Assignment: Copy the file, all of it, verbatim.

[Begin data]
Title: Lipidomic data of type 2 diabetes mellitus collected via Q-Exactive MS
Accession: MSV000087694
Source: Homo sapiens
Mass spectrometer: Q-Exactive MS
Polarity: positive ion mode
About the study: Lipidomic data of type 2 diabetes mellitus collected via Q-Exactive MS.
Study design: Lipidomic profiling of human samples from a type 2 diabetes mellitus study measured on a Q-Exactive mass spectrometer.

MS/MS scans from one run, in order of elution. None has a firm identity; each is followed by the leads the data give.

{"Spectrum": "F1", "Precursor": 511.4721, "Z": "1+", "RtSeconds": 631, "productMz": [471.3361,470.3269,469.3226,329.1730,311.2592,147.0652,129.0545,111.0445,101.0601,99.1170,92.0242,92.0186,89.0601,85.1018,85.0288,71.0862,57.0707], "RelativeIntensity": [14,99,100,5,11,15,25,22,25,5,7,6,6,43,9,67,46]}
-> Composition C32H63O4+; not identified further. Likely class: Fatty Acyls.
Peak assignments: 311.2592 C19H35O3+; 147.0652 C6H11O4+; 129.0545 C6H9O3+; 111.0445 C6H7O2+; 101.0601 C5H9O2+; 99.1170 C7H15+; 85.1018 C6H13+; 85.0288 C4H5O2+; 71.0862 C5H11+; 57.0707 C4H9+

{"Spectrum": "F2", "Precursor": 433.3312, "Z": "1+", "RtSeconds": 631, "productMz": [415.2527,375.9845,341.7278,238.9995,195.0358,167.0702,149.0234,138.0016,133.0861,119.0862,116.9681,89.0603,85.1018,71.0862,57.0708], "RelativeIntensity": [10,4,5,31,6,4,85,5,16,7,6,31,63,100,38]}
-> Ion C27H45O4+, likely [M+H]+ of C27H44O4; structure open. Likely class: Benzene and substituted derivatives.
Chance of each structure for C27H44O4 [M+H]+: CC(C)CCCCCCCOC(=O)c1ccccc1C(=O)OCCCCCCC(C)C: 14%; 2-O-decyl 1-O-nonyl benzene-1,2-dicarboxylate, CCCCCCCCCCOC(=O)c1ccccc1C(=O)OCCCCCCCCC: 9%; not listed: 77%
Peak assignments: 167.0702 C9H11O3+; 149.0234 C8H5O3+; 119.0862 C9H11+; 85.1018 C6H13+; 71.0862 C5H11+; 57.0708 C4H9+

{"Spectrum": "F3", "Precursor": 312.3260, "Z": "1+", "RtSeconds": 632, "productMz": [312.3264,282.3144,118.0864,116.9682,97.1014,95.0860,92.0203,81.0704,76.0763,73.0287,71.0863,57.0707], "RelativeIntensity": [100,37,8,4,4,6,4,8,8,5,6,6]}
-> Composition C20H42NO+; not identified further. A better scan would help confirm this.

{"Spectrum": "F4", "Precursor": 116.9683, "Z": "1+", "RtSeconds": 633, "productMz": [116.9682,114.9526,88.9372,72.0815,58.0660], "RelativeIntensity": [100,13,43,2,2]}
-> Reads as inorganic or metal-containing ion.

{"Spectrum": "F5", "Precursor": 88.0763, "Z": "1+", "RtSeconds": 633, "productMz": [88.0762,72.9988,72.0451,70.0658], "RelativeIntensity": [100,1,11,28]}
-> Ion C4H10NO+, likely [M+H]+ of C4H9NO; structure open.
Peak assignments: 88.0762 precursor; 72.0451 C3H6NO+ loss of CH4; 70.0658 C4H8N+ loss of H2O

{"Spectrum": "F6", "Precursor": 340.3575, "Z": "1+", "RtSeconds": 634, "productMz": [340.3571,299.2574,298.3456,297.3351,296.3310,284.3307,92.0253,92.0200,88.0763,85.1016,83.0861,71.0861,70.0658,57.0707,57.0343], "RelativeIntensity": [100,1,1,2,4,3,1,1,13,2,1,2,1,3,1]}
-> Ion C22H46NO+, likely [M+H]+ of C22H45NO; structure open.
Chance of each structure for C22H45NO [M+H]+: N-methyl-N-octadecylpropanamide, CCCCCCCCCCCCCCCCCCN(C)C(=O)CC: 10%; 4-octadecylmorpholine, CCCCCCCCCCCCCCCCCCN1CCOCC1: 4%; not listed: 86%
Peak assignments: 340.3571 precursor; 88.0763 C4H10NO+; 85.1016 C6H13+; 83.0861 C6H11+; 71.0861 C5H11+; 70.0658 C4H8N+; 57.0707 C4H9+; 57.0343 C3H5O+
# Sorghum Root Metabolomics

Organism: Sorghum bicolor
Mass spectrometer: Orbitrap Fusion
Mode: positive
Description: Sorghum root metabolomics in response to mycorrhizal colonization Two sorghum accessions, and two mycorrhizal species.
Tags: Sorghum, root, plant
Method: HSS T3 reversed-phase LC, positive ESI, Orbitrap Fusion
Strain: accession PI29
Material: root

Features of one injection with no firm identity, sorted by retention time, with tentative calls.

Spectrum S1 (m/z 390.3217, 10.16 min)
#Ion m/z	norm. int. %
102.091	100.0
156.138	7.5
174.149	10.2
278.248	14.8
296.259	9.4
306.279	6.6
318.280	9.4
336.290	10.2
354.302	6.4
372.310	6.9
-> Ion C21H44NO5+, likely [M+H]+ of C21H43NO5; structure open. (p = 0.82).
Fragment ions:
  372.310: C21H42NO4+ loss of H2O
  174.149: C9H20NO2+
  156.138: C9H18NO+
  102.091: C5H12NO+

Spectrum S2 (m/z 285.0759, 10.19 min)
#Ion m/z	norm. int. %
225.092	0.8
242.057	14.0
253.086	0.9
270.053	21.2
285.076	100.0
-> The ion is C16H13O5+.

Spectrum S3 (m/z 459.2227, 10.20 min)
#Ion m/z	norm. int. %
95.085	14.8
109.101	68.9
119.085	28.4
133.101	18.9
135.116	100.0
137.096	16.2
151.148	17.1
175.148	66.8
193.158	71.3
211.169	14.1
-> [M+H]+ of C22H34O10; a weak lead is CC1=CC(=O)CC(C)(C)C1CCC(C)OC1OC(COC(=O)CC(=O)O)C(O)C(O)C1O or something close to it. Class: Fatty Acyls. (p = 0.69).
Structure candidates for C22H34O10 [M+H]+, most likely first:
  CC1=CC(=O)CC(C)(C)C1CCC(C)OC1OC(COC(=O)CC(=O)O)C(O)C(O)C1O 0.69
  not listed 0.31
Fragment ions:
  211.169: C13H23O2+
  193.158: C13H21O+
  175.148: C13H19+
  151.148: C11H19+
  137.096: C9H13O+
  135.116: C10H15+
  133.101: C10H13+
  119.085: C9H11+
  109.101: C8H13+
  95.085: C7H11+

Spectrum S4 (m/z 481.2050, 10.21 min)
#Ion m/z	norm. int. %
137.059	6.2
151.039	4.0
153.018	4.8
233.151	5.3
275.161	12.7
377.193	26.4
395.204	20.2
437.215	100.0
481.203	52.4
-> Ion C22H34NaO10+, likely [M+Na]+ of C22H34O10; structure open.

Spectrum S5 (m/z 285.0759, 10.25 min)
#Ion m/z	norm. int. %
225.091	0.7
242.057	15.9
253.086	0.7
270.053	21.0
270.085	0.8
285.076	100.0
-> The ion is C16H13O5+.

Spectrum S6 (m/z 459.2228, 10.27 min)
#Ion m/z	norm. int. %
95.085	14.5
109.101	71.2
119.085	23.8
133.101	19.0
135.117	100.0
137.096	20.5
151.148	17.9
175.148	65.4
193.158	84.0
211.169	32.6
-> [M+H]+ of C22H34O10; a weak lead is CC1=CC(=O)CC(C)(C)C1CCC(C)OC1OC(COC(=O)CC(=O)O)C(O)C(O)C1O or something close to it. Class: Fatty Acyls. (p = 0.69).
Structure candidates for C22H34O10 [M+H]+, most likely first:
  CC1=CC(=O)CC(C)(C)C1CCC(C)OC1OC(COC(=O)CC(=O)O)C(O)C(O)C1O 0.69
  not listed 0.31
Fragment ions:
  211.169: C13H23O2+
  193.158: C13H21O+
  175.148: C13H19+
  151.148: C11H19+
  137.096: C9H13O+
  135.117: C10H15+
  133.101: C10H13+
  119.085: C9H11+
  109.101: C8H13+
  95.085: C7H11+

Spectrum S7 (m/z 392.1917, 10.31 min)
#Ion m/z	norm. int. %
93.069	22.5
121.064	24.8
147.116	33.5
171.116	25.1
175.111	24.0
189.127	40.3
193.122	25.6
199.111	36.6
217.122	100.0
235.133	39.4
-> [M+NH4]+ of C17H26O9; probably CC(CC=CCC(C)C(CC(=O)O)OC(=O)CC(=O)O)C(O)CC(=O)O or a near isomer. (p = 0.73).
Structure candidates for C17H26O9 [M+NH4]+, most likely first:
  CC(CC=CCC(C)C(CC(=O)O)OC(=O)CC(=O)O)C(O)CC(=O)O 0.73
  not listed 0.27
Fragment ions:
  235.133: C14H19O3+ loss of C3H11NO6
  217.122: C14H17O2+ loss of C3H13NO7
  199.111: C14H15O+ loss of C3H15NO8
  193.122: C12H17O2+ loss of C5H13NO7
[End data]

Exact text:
Title: Lipidomic data of type 2 diabetes mellitus collected via Q-Exactive MS
Accession: MSV000087694
Source: Homo sapiens
Mass spectrometer: Q-Exactive MS
Polarity: positive ion mode
About the study: Lipidomic data of type 2 diabetes mellitus collected via Q-Exactive MS.
Study design: Lipidomic profiling of human samples from a type 2 diabetes mellitus study measured on a Q-Exactive mass spectrometer.

MS/MS scans from one run, in order of elution. None has a firm identity; each is followed by the leads the data give.

{"Spectrum": "F1", "Precursor": 511.4721, "Z": "1+", "RtSeconds": 631, "productMz": [471.3361,470.3269,469.3226,329.1730,311.2592,147.0652,129.0545,111.0445,101.0601,99.1170,92.0242,92.0186,89.0601,85.1018,85.0288,71.0862,57.0707], "RelativeIntensity": [14,99,100,5,11,15,25,22,25,5,7,6,6,43,9,67,46]}
-> Composition C32H63O4+; not identified further. Likely class: Fatty Acyls.
Peak assignments: 311.2592 C19H35O3+; 147.0652 C6H11O4+; 129.0545 C6H9O3+; 111.0445 C6H7O2+; 101.0601 C5H9O2+; 99.1170 C7H15+; 85.1018 C6H13+; 85.0288 C4H5O2+; 71.0862 C5H11+; 57.0707 C4H9+

{"Spectrum": "F2", "Precursor": 433.3312, "Z": "1+", "RtSeconds": 631, "productMz": [415.2527,375.9845,341.7278,238.9995,195.0358,167.0702,149.0234,138.0016,133.0861,119.0862,116.9681,89.0603,85.1018,71.0862,57.0708], "RelativeIntensity": [10,4,5,31,6,4,85,5,16,7,6,31,63,100,38]}
-> Ion C27H45O4+, likely [M+H]+ of C27H44O4; structure open. Likely class: Benzene and substituted derivatives.
Chance of each structure for C27H44O4 [M+H]+: CC(C)CCCCCCCOC(=O)c1ccccc1C(=O)OCCCCCCC(C)C: 14%; 2-O-decyl 1-O-nonyl benzene-1,2-dicarboxylate, CCCCCCCCCCOC(=O)c1ccccc1C(=O)OCCCCCCCCC: 9%; not listed: 77%
Peak assignments: 167.0702 C9H11O3+; 149.0234 C8H5O3+; 119.0862 C9H11+; 85.1018 C6H13+; 71.0862 C5H11+; 57.0708 C4H9+

{"Spectrum": "F3", "Precursor": 312.3260, "Z": "1+", "RtSeconds": 632, "productMz": [312.3264,282.3144,118.0864,116.9682,97.1014,95.0860,92.0203,81.0704,76.0763,73.0287,71.0863,57.0707], "RelativeIntensity": [100,37,8,4,4,6,4,8,8,5,6,6]}
-> Composition C20H42NO+; not identified further. A better scan would help confirm this.

{"Spectrum": "F4", "Precursor": 116.9683, "Z": "1+", "RtSeconds": 633, "productMz": [116.9682,114.9526,88.9372,72.0815,58.0660], "RelativeIntensity": [100,13,43,2,2]}
-> Reads as inorganic or metal-containing ion.

{"Spectrum": "F5", "Precursor": 88.0763, "Z": "1+", "RtSeconds": 633, "productMz": [88.0762,72.9988,72.0451,70.0658], "RelativeIntensity": [100,1,11,28]}
-> Ion C4H10NO+, likely [M+H]+ of C4H9NO; structure open.
Peak assignments: 88.0762 precursor; 72.0451 C3H6NO+ loss of CH4; 70.0658 C4H8N+ loss of H2O

{"Spectrum": "F6", "Precursor": 340.3575, "Z": "1+", "RtSeconds": 634, "productMz": [340.3571,299.2574,298.3456,297.3351,296.3310,284.3307,92.0253,92.0200,88.0763,85.1016,83.0861,71.0861,70.0658,57.0707,57.0343], "RelativeIntensity": [100,1,1,2,4,3,1,1,13,2,1,2,1,3,1]}
-> Ion C22H46NO+, likely [M+H]+ of C22H45NO; structure open.
Chance of each structure for C22H45NO [M+H]+: N-methyl-N-octadecylpropanamide, CCCCCCCCCCCCCCCCCCN(C)C(=O)CC: 10%; 4-octadecylmorpholine, CCCCCCCCCCCCCCCCCCN1CCOCC1: 4%; not listed: 86%
Peak assignments: 340.3571 precursor; 88.0763 C4H10NO+; 85.1016 C6H13+; 83.0861 C6H11+; 71.0861 C5H11+; 70.0658 C4H8N+; 57.0707 C4H9+; 57.0343 C3H5O+
# Sorghum Root Metabolomics

Organism: Sorghum bicolor
Mass spectrometer: Orbitrap Fusion
Mode: positive
Description: Sorghum root metabolomics in response to mycorrhizal colonization Two sorghum accessions, and two mycorrhizal species.
Tags: Sorghum, root, plant
Method: HSS T3 reversed-phase LC, positive ESI, Orbitrap Fusion
Strain: accession PI29
Material: root

Features of one injection with no firm identity, sorted by retention time, with tentative calls.

Spectrum S1 (m/z 390.3217, 10.16 min)
#Ion m/z	norm. int. %
102.091	100.0
156.138	7.5
174.149	10.2
278.248	14.8
296.259	9.4
306.279	6.6
318.280	9.4
336.290	10.2
354.302	6.4
372.310	6.9
-> Ion C21H44NO5+, likely [M+H]+ of C21H43NO5; structure open. (p = 0.82).
Fragment ions:
  372.310: C21H42NO4+ loss of H2O
  174.149: C9H20NO2+
  156.138: C9H18NO+
  102.091: C5H12NO+

Spectrum S2 (m/z 285.0759, 10.19 min)
#Ion m/z	norm. int. %
225.092	0.8
242.057	14.0
253.086	0.9
270.053	21.2
285.076	100.0
-> The ion is C16H13O5+.

Spectrum S3 (m/z 459.2227, 10.20 min)
#Ion m/z	norm. int. %
95.085	14.8
109.101	68.9
119.085	28.4
133.101	18.9
135.116	100.0
137.096	16.2
151.148	17.1
175.148	66.8
193.158	71.3
211.169	14.1
-> [M+H]+ of C22H34O10; a weak lead is CC1=CC(=O)CC(C)(C)C1CCC(C)OC1OC(COC(=O)CC(=O)O)C(O)C(O)C1O or something close to it. Class: Fatty Acyls. (p = 0.69).
Structure candidates for C22H34O10 [M+H]+, most likely first:
  CC1=CC(=O)CC(C)(C)C1CCC(C)OC1OC(COC(=O)CC(=O)O)C(O)C(O)C1O 0.69
  not listed 0.31
Fragment ions:
  211.169: C13H23O2+
  193.158: C13H21O+
  175.148: C13H19+
  151.148: C11H19+
  137.096: C9H13O+
  135.116: C10H15+
  133.101: C10H13+
  119.085: C9H11+
  109.101: C8H13+
  95.085: C7H11+

Spectrum S4 (m/z 481.2050, 10.21 min)
#Ion m/z	norm. int. %
137.059	6.2
151.039	4.0
153.018	4.8
233.151	5.3
275.161	12.7
377.193	26.4
395.204	20.2
437.215	100.0
481.203	52.4
-> Ion C22H34NaO10+, likely [M+Na]+ of C22H34O10; structure open.

Spectrum S5 (m/z 285.0759, 10.25 min)
#Ion m/z	norm. int. %
225.091	0.7
242.057	15.9
253.086	0.7
270.053	21.0
270.085	0.8
285.076	100.0
-> The ion is C16H13O5+.

Spectrum S6 (m/z 459.2228, 10.27 min)
#Ion m/z	norm. int. %
95.085	14.5
109.101	71.2
119.085	23.8
133.101	19.0
135.117	100.0
137.096	20.5
151.148	17.9
175.148	65.4
193.158	84.0
211.169	32.6
-> [M+H]+ of C22H34O10; a weak lead is CC1=CC(=O)CC(C)(C)C1CCC(C)OC1OC(COC(=O)CC(=O)O)C(O)C(O)C1O or something close to it. Class: Fatty Acyls. (p = 0.69).
Structure candidates for C22H34O10 [M+H]+, most likely first:
  CC1=CC(=O)CC(C)(C)C1CCC(C)OC1OC(COC(=O)CC(=O)O)C(O)C(O)C1O 0.69
  not listed 0.31
Fragment ions:
  211.169: C13H23O2+
  193.158: C13H21O+
  175.148: C13H19+
  151.148: C11H19+
  137.096: C9H13O+
  135.117: C10H15+
  133.101: C10H13+
  119.085: C9H11+
  109.101: C8H13+
  95.085: C7H11+

Spectrum S7 (m/z 392.1917, 10.31 min)
#Ion m/z	norm. int. %
93.069	22.5
121.064	24.8
147.116	33.5
171.116	25.1
175.111	24.0
189.127	40.3
193.122	25.6
199.111	36.6
217.122	100.0
235.133	39.4
-> [M+NH4]+ of C17H26O9; probably CC(CC=CCC(C)C(CC(=O)O)OC(=O)CC(=O)O)C(O)CC(=O)O or a near isomer. (p = 0.73).
Structure candidates for C17H26O9 [M+NH4]+, most likely first:
  CC(CC=CCC(C)C(CC(=O)O)OC(=O)CC(=O)O)C(O)CC(=O)O 0.73
  not listed 0.27
Fragment ions:
  235.133: C14H19O3+ loss of C3H11NO6
  217.122: C14H17O2+ loss of C3H13NO7
  199.111: C14H15O+ loss of C3H15NO8
  193.122: C12H17O2+ loss of C5H13NO7